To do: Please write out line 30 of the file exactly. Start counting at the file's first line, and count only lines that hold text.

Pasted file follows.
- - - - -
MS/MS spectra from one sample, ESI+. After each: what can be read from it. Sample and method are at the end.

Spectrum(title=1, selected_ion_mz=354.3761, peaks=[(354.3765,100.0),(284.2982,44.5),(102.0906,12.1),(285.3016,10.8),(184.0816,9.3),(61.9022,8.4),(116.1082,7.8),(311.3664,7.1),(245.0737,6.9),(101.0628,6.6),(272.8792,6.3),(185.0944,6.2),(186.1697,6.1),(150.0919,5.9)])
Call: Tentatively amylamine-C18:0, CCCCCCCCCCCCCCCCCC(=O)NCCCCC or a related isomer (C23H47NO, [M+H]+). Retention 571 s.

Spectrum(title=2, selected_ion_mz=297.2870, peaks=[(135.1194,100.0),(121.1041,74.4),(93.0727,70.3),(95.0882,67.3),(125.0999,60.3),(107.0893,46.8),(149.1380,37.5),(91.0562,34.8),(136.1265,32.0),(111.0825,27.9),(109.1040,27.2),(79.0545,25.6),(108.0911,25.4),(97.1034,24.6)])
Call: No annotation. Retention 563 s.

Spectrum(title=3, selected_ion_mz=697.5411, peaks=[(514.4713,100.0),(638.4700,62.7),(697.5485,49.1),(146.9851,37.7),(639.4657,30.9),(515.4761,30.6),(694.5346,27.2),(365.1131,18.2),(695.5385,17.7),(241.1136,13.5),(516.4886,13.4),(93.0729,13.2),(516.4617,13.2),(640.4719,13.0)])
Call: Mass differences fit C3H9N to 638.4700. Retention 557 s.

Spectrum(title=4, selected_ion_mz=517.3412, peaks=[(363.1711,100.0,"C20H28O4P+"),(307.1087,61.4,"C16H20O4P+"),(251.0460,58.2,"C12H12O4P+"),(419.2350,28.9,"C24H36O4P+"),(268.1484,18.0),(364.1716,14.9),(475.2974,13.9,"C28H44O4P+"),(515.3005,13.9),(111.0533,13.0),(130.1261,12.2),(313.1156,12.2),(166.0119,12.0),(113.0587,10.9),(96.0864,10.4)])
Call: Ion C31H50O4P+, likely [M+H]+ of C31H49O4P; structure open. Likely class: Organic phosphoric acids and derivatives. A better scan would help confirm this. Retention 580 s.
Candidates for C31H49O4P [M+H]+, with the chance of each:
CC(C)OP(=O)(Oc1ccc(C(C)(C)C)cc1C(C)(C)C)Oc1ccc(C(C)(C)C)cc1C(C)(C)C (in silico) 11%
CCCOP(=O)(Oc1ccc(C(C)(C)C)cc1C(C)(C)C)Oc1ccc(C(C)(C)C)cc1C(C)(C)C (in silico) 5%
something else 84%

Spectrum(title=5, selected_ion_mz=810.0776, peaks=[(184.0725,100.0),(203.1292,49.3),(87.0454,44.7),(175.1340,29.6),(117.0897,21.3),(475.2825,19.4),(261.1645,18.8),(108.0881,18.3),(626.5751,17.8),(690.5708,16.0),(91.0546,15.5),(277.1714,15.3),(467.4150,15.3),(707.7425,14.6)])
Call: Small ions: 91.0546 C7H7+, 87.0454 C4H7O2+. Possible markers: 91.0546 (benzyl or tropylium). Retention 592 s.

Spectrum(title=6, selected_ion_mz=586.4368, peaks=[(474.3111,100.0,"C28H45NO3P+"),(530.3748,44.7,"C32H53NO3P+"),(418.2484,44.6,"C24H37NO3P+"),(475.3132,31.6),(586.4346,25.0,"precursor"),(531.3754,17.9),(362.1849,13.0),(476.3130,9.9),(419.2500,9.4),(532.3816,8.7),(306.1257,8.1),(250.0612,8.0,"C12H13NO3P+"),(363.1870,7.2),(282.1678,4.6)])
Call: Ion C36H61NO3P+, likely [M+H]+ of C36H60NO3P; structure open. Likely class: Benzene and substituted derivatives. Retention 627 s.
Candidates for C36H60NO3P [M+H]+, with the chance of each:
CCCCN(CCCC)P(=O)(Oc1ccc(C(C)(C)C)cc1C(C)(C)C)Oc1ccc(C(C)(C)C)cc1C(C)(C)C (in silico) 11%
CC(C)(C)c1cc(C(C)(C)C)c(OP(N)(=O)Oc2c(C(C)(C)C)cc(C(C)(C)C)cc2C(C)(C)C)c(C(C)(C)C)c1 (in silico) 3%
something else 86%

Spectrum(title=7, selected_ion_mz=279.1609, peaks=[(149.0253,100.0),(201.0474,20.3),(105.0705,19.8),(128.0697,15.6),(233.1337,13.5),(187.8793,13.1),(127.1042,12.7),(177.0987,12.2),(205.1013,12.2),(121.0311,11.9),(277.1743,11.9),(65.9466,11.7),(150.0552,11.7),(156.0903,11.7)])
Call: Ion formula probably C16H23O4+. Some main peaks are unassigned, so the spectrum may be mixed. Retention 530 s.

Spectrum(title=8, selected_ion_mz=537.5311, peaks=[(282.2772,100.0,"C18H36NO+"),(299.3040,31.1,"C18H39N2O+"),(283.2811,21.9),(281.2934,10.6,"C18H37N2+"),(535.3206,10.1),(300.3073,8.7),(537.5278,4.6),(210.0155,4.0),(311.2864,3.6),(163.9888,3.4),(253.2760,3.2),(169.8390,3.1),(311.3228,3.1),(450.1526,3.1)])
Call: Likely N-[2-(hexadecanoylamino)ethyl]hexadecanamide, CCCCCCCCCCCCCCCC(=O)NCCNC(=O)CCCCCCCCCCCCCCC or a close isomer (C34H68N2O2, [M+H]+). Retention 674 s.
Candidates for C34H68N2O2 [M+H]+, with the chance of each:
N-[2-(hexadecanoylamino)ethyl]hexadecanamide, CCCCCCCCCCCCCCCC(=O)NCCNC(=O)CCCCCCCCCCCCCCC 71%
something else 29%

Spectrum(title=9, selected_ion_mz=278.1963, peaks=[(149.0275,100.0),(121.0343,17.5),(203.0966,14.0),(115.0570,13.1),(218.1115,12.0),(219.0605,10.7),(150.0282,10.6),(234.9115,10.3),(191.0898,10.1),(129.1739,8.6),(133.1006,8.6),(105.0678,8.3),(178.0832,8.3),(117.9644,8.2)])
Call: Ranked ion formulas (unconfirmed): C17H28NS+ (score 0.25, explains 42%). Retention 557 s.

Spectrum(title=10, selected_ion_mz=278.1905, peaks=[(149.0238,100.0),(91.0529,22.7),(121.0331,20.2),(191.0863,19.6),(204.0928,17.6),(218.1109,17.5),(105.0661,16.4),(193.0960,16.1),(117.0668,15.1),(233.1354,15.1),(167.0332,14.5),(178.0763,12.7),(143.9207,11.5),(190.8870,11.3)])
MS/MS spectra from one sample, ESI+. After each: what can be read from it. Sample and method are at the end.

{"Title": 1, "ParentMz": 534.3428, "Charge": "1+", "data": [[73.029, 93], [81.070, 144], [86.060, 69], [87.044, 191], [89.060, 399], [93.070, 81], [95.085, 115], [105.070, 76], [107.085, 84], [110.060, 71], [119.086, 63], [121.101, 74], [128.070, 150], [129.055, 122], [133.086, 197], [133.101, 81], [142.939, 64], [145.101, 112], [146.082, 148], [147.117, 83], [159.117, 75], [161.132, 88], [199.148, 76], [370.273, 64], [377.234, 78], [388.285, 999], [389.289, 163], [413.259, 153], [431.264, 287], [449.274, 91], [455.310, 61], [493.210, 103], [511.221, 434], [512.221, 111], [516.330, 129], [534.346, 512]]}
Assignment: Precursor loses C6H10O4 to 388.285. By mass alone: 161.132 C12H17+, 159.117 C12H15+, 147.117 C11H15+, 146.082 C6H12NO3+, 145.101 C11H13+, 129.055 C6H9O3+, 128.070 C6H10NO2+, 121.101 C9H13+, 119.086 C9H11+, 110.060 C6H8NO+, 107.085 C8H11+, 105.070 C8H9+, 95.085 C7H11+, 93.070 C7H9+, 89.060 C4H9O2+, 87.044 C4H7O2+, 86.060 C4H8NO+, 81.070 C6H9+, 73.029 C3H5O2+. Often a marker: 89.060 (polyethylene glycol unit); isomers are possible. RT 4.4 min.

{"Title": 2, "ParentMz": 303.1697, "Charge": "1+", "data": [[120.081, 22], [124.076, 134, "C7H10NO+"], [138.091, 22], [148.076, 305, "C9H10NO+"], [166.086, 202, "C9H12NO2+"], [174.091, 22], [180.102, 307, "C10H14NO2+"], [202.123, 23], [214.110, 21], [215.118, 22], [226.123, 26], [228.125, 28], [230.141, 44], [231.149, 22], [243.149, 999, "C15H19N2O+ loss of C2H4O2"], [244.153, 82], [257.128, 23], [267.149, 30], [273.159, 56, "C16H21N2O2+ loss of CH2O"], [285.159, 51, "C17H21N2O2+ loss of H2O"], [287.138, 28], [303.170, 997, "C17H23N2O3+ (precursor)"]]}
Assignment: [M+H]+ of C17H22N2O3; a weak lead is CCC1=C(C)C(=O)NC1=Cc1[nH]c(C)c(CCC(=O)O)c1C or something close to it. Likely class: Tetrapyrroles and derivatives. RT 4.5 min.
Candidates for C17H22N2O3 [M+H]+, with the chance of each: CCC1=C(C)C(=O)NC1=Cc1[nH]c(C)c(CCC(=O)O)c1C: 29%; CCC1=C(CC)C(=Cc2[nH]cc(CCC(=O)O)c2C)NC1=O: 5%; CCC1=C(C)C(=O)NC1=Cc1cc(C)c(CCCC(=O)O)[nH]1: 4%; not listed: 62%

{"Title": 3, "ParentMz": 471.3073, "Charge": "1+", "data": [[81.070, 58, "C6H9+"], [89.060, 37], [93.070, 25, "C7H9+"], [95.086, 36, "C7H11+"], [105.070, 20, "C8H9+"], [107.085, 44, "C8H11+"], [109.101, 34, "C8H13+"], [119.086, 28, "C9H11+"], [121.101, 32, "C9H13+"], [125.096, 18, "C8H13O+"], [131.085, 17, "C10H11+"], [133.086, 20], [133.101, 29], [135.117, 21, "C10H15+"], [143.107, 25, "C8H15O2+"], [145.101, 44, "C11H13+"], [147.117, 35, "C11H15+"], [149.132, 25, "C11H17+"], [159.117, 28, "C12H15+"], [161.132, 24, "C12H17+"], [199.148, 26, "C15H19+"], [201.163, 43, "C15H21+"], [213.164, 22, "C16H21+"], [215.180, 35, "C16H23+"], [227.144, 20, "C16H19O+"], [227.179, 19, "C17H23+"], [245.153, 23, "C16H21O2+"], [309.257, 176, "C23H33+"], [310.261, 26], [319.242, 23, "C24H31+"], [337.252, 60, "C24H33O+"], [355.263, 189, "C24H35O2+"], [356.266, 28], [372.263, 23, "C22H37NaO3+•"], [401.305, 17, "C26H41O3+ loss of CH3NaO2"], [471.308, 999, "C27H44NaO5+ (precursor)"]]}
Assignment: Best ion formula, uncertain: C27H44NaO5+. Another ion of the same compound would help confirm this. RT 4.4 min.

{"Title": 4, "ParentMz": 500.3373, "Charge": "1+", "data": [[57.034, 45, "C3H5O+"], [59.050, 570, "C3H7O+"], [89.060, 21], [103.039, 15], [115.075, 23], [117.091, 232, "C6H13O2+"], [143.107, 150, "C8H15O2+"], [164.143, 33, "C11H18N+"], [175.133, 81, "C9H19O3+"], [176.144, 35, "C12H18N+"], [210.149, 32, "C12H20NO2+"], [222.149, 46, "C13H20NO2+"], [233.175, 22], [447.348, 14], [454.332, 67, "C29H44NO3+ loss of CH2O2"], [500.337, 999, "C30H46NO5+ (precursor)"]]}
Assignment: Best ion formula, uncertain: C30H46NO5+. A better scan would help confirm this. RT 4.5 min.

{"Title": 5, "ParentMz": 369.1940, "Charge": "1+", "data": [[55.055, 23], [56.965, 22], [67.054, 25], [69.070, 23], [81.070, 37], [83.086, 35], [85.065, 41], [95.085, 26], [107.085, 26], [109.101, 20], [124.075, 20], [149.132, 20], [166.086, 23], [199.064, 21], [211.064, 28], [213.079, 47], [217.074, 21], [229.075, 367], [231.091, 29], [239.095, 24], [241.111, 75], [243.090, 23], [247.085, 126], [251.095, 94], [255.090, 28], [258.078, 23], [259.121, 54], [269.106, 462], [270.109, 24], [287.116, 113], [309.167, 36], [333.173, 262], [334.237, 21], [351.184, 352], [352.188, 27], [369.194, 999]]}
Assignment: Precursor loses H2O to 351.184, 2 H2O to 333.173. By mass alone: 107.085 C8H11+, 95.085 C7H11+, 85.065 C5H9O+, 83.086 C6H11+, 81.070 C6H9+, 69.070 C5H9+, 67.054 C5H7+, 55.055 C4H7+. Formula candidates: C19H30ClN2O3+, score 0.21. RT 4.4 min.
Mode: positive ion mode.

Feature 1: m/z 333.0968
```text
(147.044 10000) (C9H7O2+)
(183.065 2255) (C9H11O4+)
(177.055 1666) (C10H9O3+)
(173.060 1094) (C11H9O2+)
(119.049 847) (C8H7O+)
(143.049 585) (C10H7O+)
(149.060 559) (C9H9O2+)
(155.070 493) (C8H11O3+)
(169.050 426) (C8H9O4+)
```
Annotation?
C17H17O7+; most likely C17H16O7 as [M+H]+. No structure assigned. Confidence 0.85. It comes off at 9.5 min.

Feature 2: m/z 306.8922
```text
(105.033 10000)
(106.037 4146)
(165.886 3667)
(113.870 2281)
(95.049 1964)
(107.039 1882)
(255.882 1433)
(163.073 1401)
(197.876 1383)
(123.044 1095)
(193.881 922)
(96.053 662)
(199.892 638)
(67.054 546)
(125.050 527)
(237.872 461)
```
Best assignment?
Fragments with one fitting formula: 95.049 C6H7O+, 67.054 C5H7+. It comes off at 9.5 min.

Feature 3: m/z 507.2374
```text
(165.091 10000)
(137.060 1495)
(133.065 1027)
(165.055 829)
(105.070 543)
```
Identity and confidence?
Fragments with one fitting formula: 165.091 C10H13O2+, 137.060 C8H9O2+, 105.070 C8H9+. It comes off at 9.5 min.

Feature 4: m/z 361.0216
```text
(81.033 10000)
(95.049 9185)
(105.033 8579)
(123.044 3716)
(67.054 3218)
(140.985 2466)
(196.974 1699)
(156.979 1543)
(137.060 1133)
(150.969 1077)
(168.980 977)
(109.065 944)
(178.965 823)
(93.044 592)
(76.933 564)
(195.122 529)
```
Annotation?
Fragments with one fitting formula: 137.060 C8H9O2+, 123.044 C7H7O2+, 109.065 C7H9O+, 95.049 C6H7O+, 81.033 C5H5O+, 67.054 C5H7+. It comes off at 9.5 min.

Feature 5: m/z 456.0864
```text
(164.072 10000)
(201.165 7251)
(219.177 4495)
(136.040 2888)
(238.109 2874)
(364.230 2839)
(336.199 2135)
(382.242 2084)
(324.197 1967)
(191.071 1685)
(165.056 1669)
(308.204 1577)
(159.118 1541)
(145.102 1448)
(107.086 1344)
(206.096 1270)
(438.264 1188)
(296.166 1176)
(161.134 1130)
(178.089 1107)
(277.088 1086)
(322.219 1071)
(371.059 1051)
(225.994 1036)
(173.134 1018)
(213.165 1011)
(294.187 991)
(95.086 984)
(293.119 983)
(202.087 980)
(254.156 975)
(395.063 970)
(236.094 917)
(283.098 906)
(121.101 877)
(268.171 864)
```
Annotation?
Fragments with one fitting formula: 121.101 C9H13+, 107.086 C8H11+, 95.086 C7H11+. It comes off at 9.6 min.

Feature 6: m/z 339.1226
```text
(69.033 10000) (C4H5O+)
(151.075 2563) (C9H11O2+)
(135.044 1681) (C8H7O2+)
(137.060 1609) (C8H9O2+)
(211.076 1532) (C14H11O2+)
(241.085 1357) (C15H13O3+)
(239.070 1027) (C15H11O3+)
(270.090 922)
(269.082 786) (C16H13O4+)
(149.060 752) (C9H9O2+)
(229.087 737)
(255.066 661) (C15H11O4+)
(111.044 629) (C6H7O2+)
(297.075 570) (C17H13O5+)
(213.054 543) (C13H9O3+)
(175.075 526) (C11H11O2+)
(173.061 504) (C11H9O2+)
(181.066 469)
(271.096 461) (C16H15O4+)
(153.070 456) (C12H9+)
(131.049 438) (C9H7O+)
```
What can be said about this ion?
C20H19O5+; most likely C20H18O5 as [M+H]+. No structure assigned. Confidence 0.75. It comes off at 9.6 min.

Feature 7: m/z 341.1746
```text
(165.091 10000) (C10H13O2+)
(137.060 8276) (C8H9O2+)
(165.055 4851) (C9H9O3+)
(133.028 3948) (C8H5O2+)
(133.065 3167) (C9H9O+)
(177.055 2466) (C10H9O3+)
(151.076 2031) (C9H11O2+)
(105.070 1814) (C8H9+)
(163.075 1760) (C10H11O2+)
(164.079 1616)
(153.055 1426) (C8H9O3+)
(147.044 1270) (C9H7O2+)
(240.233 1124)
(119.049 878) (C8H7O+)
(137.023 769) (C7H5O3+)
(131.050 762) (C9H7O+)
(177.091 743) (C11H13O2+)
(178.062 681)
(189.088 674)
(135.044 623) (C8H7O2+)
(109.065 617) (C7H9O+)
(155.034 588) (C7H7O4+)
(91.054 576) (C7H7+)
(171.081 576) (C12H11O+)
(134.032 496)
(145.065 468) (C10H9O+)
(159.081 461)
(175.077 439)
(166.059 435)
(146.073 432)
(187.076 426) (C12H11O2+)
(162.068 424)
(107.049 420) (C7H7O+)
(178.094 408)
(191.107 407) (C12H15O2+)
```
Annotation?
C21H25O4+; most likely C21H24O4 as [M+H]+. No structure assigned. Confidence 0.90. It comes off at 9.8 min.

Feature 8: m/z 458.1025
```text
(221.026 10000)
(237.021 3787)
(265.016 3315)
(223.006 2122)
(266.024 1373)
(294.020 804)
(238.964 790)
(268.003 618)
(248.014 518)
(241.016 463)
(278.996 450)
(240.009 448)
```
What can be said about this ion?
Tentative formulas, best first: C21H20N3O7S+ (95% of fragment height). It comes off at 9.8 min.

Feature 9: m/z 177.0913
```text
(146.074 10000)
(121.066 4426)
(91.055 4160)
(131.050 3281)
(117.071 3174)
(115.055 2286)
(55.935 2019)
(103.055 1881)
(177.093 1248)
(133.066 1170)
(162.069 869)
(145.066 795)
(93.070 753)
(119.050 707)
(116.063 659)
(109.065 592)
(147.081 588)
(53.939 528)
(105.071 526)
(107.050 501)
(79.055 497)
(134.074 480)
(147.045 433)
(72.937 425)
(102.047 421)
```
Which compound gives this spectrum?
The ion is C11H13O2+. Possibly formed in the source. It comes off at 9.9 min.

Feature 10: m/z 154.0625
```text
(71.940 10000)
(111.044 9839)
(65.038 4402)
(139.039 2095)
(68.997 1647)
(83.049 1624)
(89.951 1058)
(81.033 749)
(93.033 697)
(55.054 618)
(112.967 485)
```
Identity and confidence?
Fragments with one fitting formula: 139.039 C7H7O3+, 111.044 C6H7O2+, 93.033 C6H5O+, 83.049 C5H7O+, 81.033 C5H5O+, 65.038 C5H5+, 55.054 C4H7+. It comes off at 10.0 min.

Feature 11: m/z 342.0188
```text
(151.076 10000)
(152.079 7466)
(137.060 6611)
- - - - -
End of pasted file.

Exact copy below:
Call: Ranked ion formulas (unconfirmed): C17H28NS+ (score 0.25, explains 42%). Retention 557 s.